Posted on September 6, 2006

Bon Appétit challenges chefs to source locally

Sustainable food chain hosts second annual Eat Local Challenge

On Oct. 3, hundreds of Bon Appétit restaurants and cafés across America will serve a lunch made entirely of ingredients from within a 150-mile radius of each kitchen.

Palo Alto, Calif., -based Bon Appétit Management Company, an onsite custom restaurant company for corporations, colleges and universities, and specialty venues, wants to show the importance of local versus organic, and about the impact of “food miles” – the distance food travels from the farm to the plate.

The company is hosting the second annual Eat Local Challenge, where 400 Bon Appétit chefs in 29 states will figure out “culinary conundrums” such as how to find local yeast for sourdough bread, how to make their own salt, and since corn for corn syrup isn’t locally grown, what they can substitute for industrially made soda products.

“By the time you raise a fork to your mouth, your food may have traveled 2,000 miles,” said Bon Appétit CEO Fedele Bauccio. “The preservation and transportation methods necessary for such a journey use an enormous amount of fuel, damage the environment, and strip food of its flavor.”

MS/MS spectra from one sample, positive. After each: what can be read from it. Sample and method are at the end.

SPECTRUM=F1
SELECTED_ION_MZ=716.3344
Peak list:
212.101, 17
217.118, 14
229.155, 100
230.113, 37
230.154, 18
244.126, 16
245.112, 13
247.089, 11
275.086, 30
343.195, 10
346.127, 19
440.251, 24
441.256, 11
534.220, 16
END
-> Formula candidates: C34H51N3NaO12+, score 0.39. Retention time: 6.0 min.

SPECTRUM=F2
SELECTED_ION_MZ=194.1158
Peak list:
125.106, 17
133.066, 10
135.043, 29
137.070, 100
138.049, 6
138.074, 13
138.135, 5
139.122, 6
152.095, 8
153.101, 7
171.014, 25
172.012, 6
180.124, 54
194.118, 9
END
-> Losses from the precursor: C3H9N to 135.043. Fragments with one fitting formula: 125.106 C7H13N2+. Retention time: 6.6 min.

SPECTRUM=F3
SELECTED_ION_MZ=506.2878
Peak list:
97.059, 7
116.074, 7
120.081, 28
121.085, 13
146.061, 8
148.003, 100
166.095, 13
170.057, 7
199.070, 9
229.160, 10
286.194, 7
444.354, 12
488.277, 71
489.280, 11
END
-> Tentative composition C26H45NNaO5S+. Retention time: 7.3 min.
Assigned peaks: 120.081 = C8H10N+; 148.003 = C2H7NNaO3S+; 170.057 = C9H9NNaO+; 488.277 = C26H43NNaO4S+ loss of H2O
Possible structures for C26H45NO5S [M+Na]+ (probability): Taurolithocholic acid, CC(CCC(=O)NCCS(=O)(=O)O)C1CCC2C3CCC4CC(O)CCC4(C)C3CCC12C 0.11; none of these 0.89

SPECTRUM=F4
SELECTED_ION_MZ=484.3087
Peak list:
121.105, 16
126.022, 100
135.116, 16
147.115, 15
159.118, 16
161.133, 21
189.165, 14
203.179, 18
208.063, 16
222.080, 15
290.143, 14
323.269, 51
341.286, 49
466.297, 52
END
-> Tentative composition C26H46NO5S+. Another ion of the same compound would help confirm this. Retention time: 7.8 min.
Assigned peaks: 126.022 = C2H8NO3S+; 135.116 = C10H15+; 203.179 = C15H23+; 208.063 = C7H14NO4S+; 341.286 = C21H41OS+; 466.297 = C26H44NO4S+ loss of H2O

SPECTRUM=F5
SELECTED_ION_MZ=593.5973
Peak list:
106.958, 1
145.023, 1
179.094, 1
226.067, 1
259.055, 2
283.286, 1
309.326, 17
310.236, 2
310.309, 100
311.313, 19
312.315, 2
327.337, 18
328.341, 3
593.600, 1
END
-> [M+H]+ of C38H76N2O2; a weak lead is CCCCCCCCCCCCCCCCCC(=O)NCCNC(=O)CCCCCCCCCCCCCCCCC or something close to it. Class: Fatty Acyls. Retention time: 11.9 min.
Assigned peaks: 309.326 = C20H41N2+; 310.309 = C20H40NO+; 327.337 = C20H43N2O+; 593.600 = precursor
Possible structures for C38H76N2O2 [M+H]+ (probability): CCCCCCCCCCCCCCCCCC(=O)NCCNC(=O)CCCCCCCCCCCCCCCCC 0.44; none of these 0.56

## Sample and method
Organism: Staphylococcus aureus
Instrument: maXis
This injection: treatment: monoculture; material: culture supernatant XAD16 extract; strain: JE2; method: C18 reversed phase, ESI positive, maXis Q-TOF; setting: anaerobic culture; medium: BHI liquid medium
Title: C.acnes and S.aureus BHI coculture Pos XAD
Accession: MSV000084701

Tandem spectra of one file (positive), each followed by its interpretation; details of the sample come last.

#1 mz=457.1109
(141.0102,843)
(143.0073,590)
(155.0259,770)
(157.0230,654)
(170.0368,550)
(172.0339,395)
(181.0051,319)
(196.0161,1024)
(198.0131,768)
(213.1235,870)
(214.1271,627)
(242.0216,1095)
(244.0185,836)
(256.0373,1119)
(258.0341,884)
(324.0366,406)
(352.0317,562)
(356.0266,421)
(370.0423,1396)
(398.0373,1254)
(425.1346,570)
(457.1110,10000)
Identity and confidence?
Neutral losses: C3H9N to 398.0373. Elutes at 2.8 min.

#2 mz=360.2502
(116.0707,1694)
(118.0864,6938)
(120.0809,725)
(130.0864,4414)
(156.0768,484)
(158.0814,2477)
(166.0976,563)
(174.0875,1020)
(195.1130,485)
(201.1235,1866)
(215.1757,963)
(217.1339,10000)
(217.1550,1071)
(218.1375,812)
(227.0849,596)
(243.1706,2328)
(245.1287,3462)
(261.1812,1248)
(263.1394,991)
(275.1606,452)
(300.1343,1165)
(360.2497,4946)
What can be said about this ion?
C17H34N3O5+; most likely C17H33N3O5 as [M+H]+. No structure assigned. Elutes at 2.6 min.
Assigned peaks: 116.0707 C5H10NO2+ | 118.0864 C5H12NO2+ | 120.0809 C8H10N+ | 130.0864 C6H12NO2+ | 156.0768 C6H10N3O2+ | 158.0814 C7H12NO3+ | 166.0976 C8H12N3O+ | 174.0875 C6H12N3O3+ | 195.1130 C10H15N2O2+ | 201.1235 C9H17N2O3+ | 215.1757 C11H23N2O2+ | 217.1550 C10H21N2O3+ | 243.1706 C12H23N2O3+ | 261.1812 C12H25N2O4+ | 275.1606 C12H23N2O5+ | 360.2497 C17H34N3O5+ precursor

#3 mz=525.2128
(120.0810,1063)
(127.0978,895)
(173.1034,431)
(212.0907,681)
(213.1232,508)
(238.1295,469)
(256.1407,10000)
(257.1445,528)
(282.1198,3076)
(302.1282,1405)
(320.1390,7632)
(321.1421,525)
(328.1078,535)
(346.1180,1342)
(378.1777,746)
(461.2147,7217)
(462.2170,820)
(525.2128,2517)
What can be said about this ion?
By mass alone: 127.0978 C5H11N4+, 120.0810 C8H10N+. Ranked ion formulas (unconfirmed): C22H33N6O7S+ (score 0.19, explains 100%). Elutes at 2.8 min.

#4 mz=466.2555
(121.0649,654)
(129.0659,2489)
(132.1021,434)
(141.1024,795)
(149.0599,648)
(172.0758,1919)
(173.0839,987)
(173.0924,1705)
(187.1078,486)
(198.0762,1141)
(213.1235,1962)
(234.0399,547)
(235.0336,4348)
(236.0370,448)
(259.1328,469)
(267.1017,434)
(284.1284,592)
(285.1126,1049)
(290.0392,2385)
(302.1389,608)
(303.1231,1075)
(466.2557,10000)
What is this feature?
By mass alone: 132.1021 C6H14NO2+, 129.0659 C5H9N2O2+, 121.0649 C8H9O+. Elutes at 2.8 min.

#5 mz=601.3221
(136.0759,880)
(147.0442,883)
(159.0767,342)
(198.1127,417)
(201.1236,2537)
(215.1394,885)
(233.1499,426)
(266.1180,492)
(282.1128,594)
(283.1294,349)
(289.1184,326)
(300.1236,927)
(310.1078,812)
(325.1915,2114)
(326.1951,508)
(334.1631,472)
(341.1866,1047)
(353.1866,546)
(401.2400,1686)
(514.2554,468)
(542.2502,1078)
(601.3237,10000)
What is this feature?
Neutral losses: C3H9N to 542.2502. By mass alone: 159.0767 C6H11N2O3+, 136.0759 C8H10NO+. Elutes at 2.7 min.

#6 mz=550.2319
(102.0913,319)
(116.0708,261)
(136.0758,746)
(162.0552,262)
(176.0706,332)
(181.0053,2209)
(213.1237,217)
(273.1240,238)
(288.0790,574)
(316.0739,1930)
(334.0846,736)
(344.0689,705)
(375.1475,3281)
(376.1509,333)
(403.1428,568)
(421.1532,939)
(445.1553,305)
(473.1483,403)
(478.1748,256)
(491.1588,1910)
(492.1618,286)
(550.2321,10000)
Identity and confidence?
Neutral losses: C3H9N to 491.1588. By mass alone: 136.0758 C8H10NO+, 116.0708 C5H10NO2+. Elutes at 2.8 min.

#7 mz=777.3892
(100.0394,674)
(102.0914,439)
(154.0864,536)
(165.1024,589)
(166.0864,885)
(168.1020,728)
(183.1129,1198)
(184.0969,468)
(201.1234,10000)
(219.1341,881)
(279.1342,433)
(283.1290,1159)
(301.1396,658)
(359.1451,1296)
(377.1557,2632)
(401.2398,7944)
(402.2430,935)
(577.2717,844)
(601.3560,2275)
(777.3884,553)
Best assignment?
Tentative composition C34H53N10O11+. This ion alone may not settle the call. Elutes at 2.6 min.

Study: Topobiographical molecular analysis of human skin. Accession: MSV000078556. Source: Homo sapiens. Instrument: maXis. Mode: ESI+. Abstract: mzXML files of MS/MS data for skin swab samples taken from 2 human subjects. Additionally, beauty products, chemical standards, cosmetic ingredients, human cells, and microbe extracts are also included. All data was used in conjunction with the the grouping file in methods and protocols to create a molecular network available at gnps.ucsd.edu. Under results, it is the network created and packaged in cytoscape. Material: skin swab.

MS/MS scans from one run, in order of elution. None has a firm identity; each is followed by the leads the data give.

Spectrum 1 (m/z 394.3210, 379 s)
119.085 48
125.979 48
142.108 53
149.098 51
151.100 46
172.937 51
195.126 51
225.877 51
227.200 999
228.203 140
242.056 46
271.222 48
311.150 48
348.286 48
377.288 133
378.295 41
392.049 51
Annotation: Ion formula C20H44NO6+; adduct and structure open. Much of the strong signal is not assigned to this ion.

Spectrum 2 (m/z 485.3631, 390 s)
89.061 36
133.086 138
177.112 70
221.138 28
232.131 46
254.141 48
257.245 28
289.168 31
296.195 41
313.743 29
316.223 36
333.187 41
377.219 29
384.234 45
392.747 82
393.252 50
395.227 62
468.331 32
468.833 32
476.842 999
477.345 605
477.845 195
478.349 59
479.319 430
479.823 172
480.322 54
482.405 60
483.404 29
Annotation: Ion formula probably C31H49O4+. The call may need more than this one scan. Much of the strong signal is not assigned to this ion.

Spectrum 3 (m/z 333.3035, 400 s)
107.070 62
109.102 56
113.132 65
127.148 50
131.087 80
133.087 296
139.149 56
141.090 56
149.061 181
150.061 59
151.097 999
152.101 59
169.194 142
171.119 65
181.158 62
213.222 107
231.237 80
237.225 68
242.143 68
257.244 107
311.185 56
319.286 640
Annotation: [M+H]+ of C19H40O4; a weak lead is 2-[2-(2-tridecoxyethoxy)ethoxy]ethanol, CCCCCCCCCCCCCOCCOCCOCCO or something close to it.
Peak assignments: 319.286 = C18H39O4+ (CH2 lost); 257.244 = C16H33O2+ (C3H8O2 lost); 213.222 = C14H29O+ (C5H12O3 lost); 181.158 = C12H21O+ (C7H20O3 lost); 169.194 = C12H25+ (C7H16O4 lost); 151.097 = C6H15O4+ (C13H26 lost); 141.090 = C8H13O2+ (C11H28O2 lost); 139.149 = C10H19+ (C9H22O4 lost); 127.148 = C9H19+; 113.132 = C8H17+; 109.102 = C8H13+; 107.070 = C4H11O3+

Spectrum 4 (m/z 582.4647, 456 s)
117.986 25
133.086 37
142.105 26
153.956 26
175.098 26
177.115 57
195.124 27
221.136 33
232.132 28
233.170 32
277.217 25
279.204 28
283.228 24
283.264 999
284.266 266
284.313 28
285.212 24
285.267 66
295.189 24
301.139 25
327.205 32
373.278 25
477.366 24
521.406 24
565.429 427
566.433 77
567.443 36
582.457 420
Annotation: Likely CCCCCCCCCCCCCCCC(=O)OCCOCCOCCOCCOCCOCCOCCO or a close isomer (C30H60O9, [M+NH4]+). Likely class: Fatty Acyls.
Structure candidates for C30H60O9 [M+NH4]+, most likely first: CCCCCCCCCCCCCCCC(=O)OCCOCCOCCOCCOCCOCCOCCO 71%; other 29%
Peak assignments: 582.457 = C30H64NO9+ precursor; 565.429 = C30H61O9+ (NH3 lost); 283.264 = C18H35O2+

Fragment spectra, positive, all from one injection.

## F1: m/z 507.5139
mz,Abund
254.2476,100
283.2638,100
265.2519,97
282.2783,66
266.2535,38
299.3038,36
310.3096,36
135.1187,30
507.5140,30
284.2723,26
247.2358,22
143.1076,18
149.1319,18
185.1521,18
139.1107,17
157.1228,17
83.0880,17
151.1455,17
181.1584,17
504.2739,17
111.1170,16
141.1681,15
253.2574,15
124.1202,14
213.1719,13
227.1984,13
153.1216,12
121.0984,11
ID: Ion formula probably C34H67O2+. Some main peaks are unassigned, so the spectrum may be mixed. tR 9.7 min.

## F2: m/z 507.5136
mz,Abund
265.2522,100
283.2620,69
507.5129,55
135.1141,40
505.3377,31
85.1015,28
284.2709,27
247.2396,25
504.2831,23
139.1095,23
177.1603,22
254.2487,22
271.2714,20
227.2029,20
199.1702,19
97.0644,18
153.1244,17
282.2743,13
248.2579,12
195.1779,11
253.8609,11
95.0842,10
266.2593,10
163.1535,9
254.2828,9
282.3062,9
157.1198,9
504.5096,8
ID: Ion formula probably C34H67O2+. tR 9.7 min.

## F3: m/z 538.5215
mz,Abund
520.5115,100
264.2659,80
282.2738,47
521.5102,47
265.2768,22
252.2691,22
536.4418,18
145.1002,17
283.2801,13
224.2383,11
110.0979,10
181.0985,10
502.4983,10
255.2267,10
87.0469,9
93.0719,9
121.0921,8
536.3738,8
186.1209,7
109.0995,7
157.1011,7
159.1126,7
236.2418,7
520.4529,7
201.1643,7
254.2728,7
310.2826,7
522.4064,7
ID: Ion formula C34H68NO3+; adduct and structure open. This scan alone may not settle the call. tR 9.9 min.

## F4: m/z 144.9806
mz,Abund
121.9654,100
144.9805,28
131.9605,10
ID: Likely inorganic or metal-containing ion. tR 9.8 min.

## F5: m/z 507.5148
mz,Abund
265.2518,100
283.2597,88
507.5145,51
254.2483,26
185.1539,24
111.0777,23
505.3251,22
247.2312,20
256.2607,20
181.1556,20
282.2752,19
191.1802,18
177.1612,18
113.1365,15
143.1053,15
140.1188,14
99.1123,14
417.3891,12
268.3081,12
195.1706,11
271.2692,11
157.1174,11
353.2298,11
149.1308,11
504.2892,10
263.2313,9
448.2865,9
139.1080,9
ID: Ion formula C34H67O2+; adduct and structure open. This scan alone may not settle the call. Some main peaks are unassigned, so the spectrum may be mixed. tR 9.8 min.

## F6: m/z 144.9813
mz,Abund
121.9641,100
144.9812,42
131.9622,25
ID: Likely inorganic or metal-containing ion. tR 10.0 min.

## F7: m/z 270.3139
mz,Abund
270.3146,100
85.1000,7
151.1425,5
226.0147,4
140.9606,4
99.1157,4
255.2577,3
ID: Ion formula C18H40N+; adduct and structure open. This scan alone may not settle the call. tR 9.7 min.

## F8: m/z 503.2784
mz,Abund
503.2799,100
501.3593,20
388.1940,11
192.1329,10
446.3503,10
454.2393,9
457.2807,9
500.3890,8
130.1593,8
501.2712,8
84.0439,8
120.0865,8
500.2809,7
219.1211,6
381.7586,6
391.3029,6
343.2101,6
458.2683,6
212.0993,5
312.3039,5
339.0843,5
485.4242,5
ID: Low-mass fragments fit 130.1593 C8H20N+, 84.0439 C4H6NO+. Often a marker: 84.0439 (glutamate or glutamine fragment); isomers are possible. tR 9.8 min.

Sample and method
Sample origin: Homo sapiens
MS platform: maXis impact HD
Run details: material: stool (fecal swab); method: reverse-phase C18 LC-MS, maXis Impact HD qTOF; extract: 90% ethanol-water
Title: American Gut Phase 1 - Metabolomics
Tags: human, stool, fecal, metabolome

Bon Appétit has been a proponent of sustainably sourced foods since 1999, when Bauccio issued a mandate to buy extensively from local farmers and artisans. Bon Appétit has developed sustainable food programs with Environmental Defense, the Monterey Bay Aquarium’s Seafood Watch, and other conservation organizations.

Bon Appétit’s clients include Oracle Corporation, American University and the Getty Center.

“As the Challenge draws nearer, chefs are tearing apart the countryside in search of local food treasures,” the company said. “Oregon chefs are negotiating with a local bakery to supply specially-made, all local rustic white and wheat bread for sandwiches. In northern California, chefs are hot on the trail of short-harvest Gravenstein apples – an aromatic and extremely delicate fruit that will become local apple juice for as many cafés as possible. And in Ohio, the search is on for local shrimp farmers… That’s right, Midwestern crustaceans!”

Farmers around the nation are also gearing up for the challenge, the company said.

“For many, it will be the beginning of a long-standing relationship with Bon Appétit; one that offers economic stability year-round – most importantly during the harsh winter months,” the company said.

For some farmers, Bon Appétit purchases account for as much as 25 percent of their farm revenue.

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